Full-time students who would have qualified for income support because they had been incapable of work for 28 weeks or more will not have access to income-related ESA on a similar ground; this will only be possible if they get DLA. This will mean people with a long-term illness, but without the care or mobility needs necessary to qualify for DLA, will be unable to get a means-tested benefit if they enter full-time education. Although, in higher education, receipt of the student loan or other student funding would have meant no or greatly reduced entitlement during the academic year, in the summer vacation this income would have been very important. Such income will no longer be available to full-time students without DLA. Similarly students on courses of further education who do not get DLA, and are only eligible for income-related ESA, will not be able to stay on benefit during the course. Under the IS rules a disabled student would usually be able to stay on their income support, whether or not they get DLA, and pursue a course of further education.
In addition, students who are eligible for ESA (contributory or income-related) and found to be in the work-related activity group rather than the support group will, it is expected, be required to attend work-focused health-related assessments and work-focused interviews. It is not known how easy it will be to have these deferred if someone is engaged in full-time education. Further down the line, the Government intends people in the work-related activity group to engage in work-related activity. It remains to be seen whether this will also be required of full-time students.
Part-time students are not subject to any special rules when claiming ESA. They will be eligible for contributory ESA if they have paid enough NI contributions or are eligible under the youth conditions. They can claim income-related ESA if they satisfy the means test; unlike the full-time student rules, there is no requirement that they get DLA.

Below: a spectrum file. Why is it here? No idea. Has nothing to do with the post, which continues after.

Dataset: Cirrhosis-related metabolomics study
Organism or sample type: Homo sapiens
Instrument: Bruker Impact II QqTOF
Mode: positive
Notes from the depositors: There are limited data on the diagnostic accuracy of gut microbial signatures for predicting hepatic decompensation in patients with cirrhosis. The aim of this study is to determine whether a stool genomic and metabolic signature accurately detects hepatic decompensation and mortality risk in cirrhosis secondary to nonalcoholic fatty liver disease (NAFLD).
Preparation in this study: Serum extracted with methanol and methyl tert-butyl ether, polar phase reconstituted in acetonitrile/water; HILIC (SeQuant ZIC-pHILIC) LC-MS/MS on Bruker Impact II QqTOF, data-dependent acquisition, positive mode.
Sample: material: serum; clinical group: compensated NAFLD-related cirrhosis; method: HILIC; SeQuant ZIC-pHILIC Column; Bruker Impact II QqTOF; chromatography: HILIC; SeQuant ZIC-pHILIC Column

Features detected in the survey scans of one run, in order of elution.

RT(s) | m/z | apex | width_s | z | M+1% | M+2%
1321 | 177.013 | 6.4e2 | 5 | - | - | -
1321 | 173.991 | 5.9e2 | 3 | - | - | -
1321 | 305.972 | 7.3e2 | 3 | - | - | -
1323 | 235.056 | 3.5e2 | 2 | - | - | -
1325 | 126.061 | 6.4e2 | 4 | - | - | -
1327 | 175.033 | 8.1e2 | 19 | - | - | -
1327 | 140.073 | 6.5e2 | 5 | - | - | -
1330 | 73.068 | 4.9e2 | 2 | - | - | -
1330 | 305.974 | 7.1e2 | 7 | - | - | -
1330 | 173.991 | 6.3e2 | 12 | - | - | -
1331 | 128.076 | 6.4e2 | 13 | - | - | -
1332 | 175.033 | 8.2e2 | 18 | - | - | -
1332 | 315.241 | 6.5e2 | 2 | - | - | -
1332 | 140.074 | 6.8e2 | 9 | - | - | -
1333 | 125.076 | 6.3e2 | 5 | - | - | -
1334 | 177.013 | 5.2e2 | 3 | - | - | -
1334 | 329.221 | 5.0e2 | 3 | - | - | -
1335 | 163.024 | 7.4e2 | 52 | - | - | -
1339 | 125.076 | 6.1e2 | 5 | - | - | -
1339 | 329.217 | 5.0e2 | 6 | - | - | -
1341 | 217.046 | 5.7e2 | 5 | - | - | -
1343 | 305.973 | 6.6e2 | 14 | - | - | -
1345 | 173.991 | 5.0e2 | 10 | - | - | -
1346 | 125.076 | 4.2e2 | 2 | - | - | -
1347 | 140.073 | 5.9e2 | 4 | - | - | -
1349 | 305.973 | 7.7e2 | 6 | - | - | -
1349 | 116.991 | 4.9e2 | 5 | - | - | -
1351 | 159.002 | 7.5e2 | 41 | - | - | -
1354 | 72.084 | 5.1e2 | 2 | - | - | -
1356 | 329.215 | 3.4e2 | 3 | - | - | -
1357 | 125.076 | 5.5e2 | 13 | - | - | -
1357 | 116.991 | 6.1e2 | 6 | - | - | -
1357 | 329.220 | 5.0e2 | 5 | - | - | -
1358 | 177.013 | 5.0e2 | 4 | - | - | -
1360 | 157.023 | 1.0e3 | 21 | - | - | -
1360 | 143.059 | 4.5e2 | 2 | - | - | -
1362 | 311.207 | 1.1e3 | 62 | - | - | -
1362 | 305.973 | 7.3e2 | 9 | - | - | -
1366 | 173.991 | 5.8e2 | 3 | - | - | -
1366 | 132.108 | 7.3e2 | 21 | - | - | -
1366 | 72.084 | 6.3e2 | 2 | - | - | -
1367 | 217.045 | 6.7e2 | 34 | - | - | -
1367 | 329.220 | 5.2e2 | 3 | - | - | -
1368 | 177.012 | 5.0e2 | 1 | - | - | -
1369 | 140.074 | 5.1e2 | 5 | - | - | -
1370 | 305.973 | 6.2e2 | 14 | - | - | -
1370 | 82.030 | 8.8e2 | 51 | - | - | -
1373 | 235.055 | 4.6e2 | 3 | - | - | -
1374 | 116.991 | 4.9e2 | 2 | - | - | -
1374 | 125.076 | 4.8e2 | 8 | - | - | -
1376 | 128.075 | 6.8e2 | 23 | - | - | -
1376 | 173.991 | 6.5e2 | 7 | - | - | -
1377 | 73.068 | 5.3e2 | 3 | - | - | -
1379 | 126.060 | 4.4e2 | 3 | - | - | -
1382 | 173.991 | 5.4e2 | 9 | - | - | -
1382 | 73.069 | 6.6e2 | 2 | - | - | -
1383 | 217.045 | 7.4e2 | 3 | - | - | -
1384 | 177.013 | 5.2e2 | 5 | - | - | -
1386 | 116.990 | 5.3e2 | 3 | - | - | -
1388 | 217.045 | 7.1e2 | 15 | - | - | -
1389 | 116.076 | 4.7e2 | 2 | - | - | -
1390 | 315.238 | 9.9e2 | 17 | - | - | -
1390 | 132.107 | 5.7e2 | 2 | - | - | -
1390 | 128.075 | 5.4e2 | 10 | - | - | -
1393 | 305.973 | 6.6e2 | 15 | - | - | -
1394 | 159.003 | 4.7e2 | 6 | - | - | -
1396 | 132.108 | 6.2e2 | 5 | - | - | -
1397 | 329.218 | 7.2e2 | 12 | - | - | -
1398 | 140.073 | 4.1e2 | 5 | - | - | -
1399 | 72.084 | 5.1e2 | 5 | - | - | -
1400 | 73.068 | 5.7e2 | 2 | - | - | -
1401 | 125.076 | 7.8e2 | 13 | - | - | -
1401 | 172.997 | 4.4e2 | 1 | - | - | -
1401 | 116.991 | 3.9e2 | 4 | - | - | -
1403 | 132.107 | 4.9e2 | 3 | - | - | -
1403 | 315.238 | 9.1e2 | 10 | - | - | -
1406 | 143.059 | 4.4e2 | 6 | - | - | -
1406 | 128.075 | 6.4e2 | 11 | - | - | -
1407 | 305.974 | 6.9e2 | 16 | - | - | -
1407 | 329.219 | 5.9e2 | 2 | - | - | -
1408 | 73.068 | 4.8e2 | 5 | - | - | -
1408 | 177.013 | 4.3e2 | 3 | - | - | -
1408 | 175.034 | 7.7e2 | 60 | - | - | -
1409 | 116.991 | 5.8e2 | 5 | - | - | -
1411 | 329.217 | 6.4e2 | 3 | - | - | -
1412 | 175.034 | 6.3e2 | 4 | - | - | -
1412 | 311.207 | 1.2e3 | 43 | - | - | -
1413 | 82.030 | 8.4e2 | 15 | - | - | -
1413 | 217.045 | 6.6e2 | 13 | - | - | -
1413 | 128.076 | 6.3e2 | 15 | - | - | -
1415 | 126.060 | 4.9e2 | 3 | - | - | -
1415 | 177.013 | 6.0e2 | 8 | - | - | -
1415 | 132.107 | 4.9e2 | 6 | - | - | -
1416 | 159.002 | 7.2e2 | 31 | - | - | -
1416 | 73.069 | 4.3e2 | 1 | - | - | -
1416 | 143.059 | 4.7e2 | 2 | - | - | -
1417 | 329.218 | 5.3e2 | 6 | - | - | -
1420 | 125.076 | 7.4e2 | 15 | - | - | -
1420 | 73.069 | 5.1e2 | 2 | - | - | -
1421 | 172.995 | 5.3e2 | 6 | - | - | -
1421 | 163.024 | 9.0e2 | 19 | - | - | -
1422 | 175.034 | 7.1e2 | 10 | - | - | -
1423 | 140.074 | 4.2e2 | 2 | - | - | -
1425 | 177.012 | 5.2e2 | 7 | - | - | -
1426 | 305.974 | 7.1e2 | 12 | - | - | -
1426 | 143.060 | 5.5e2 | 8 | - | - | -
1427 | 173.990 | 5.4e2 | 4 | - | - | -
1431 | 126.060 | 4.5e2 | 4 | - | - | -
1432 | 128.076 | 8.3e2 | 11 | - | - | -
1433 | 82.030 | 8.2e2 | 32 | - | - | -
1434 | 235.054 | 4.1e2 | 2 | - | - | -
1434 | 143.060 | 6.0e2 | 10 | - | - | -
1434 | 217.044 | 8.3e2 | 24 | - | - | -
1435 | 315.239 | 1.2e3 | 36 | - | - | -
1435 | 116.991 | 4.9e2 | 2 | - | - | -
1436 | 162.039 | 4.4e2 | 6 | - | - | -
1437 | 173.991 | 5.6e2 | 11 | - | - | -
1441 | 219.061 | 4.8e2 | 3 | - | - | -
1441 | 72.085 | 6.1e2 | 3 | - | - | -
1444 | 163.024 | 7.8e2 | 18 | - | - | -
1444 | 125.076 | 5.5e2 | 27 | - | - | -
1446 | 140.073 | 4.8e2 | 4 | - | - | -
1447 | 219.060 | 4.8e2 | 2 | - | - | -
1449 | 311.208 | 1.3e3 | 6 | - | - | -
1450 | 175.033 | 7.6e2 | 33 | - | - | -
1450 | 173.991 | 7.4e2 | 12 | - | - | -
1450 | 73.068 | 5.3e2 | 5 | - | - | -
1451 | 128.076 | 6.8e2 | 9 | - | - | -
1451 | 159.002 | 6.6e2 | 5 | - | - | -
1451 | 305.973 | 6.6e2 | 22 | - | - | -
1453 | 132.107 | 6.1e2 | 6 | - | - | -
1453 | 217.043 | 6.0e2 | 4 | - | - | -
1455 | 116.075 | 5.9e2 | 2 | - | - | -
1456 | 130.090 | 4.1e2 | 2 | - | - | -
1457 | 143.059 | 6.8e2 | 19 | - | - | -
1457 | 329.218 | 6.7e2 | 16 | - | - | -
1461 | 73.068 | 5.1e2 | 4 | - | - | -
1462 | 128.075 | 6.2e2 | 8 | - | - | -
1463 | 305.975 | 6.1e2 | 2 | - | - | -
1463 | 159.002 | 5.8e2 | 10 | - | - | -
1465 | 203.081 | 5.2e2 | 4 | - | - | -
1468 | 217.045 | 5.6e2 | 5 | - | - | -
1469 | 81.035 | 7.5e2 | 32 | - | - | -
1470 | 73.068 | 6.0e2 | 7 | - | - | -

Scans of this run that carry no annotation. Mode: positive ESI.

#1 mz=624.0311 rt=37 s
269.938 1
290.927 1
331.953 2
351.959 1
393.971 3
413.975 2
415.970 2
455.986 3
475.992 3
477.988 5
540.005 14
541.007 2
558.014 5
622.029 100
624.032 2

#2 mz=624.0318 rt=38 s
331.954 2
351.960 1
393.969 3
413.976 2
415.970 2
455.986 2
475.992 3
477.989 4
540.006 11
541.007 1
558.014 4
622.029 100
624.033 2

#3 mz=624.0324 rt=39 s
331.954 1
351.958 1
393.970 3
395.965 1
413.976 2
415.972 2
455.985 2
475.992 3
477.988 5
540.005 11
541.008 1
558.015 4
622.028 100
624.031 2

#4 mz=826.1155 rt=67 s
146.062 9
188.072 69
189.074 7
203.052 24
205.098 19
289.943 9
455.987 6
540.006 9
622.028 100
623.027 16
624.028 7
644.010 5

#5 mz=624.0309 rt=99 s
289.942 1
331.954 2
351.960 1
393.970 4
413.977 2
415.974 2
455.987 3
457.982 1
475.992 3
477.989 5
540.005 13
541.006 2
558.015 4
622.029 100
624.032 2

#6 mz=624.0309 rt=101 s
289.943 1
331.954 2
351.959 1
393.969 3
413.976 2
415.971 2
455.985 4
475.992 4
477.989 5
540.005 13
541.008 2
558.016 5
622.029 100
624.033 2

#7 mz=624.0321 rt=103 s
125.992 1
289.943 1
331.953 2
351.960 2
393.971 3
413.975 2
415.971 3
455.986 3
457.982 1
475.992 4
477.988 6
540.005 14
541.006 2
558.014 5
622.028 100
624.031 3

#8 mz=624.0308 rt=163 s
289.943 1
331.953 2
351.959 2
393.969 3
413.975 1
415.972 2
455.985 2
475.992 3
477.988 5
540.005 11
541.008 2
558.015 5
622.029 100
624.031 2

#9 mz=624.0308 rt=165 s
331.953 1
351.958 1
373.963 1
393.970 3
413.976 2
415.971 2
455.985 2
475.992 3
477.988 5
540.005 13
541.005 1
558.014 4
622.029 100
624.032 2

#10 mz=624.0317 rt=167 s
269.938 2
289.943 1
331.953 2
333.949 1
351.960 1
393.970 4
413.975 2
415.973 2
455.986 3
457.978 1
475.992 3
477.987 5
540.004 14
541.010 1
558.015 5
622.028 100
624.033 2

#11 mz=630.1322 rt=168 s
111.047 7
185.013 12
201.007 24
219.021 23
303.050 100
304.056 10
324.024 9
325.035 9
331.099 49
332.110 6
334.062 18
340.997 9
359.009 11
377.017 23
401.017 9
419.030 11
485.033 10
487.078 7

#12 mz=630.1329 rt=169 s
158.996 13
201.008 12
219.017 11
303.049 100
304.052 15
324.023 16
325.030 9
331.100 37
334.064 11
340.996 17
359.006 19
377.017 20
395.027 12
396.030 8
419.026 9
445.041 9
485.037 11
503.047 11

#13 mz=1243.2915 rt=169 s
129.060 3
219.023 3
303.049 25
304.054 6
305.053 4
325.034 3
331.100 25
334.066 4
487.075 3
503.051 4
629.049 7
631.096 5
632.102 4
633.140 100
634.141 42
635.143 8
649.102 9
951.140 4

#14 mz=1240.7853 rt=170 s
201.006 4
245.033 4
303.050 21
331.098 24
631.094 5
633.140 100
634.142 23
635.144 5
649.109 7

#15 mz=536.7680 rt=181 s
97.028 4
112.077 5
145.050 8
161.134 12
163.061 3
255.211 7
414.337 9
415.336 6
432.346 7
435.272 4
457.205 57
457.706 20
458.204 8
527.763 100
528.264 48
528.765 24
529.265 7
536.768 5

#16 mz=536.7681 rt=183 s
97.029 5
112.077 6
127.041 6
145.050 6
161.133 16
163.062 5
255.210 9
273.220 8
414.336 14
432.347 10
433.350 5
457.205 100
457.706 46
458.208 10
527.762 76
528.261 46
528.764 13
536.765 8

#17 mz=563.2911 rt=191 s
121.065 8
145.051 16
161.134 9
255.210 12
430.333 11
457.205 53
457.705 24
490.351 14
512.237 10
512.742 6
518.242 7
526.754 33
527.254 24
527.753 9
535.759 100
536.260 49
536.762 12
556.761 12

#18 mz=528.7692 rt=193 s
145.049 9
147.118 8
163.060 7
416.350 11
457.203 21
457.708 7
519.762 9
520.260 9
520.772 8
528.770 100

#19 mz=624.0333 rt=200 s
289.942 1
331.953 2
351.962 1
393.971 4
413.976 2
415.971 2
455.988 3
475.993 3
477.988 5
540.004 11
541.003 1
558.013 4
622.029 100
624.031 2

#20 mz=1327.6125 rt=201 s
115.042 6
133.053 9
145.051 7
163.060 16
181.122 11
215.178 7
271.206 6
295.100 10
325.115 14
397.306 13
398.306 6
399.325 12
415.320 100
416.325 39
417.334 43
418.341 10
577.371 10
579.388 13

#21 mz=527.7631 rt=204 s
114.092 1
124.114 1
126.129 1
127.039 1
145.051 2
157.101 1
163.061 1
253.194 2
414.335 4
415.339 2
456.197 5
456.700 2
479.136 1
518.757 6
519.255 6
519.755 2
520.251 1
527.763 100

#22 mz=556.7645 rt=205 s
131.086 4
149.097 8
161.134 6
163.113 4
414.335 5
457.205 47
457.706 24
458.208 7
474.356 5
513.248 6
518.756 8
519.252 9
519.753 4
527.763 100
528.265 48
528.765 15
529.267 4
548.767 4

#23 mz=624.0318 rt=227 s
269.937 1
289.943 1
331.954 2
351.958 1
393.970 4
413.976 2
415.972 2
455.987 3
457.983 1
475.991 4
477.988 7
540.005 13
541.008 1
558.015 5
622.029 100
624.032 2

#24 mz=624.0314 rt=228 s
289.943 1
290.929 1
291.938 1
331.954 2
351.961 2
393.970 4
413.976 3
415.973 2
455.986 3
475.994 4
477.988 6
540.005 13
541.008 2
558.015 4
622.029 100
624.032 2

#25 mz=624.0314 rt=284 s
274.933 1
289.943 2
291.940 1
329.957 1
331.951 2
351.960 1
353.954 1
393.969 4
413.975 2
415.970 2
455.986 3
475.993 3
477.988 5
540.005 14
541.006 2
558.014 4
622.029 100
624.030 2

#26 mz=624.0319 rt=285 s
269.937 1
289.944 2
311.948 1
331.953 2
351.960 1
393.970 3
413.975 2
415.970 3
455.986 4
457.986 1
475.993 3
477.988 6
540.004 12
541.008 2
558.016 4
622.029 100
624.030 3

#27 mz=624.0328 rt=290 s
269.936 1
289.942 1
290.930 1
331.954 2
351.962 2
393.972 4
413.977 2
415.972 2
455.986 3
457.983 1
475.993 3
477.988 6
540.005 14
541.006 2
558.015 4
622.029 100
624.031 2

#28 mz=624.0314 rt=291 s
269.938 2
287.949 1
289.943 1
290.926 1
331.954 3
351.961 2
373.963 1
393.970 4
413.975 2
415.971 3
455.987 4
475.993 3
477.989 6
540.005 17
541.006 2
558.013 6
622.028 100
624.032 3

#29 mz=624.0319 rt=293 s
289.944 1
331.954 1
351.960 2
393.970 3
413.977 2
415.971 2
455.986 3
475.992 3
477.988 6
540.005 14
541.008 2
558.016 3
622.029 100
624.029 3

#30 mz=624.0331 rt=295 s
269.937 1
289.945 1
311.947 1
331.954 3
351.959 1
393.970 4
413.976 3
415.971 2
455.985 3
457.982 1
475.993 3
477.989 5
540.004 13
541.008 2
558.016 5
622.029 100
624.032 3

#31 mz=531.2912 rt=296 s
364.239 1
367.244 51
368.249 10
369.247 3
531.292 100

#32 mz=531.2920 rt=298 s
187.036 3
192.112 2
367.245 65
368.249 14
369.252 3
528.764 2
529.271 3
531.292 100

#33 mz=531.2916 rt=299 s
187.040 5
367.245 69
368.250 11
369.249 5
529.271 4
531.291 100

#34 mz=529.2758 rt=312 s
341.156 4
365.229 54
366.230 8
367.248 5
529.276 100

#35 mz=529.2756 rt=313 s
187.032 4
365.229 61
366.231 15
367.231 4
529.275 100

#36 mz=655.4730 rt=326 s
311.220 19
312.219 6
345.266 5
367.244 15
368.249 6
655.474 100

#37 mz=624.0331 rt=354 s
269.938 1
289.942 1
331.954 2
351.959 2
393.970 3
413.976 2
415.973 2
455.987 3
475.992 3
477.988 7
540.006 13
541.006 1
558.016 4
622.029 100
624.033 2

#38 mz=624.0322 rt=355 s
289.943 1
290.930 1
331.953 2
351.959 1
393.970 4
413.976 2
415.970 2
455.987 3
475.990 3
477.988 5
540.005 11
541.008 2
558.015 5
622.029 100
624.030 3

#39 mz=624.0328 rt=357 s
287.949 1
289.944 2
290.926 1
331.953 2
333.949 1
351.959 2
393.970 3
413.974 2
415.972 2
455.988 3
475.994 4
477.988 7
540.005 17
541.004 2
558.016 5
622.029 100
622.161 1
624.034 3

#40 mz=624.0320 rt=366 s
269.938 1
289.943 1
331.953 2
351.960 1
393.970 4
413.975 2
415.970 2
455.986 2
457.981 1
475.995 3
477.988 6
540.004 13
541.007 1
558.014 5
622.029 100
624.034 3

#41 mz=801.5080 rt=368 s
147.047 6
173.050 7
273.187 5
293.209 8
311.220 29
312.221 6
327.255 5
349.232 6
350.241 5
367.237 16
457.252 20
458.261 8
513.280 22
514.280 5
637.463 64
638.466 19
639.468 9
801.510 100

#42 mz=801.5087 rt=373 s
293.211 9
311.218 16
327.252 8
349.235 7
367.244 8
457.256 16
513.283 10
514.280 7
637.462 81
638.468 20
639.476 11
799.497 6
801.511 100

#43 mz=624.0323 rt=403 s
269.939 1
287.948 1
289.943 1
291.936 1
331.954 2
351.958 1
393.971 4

Housing benefit (HB) rules allow full-time disabled students to qualify on the same grounds as they can currently qualify for IS: if they are eligible for a disability premium, get a disabled students' allowance because of deafness, or have been incapable of work for 28 or more weeks. From 27 October 2008, when ESA is introduced, this will change, but will not be as restrictive as eligibility for income-related ESA. Full-time students will continue to be eligible for HB on the grounds listed above, but also if they have had limited capability for work for 28 weeks or more.5This means that although full-time students with a disability or long-term illness who do not get DLA will not be eligible for income-related ESA, they will still be able to claim HB after 28 weeks of limited capability for work.
Overall, the implications of ESA for students are concerning. In the first place, fewer students will be able to access the income-related strand of the new benefit, which may result in fewer disabled people going into full-time education, or in more dropping out because of financial hardship. Secondly, conditionality attached to ESA may well interfere with the ability to attend a full-time course, given the proposed increase in the number of interviews people are required to attend and, in the longer term, the requirement to engage in work-related activity. The Government's agenda of getting disabled people back into work does not, on the face of it, promote the acquisition of skills through full-time education as a route to employment - the sort of skills that are arguably more likely to lead to sustainable employment. It's therefore hard to see how such a restrictive policy fits with the Government's other objectives to increase skills and sustainable employment and achieve equality for those with a disability by 2025.
Please be aware that welfare rights law and guidance change frequently. Therefore older Bulletin articles may be out of date. Use keywords or the search function to find more recent material on this topic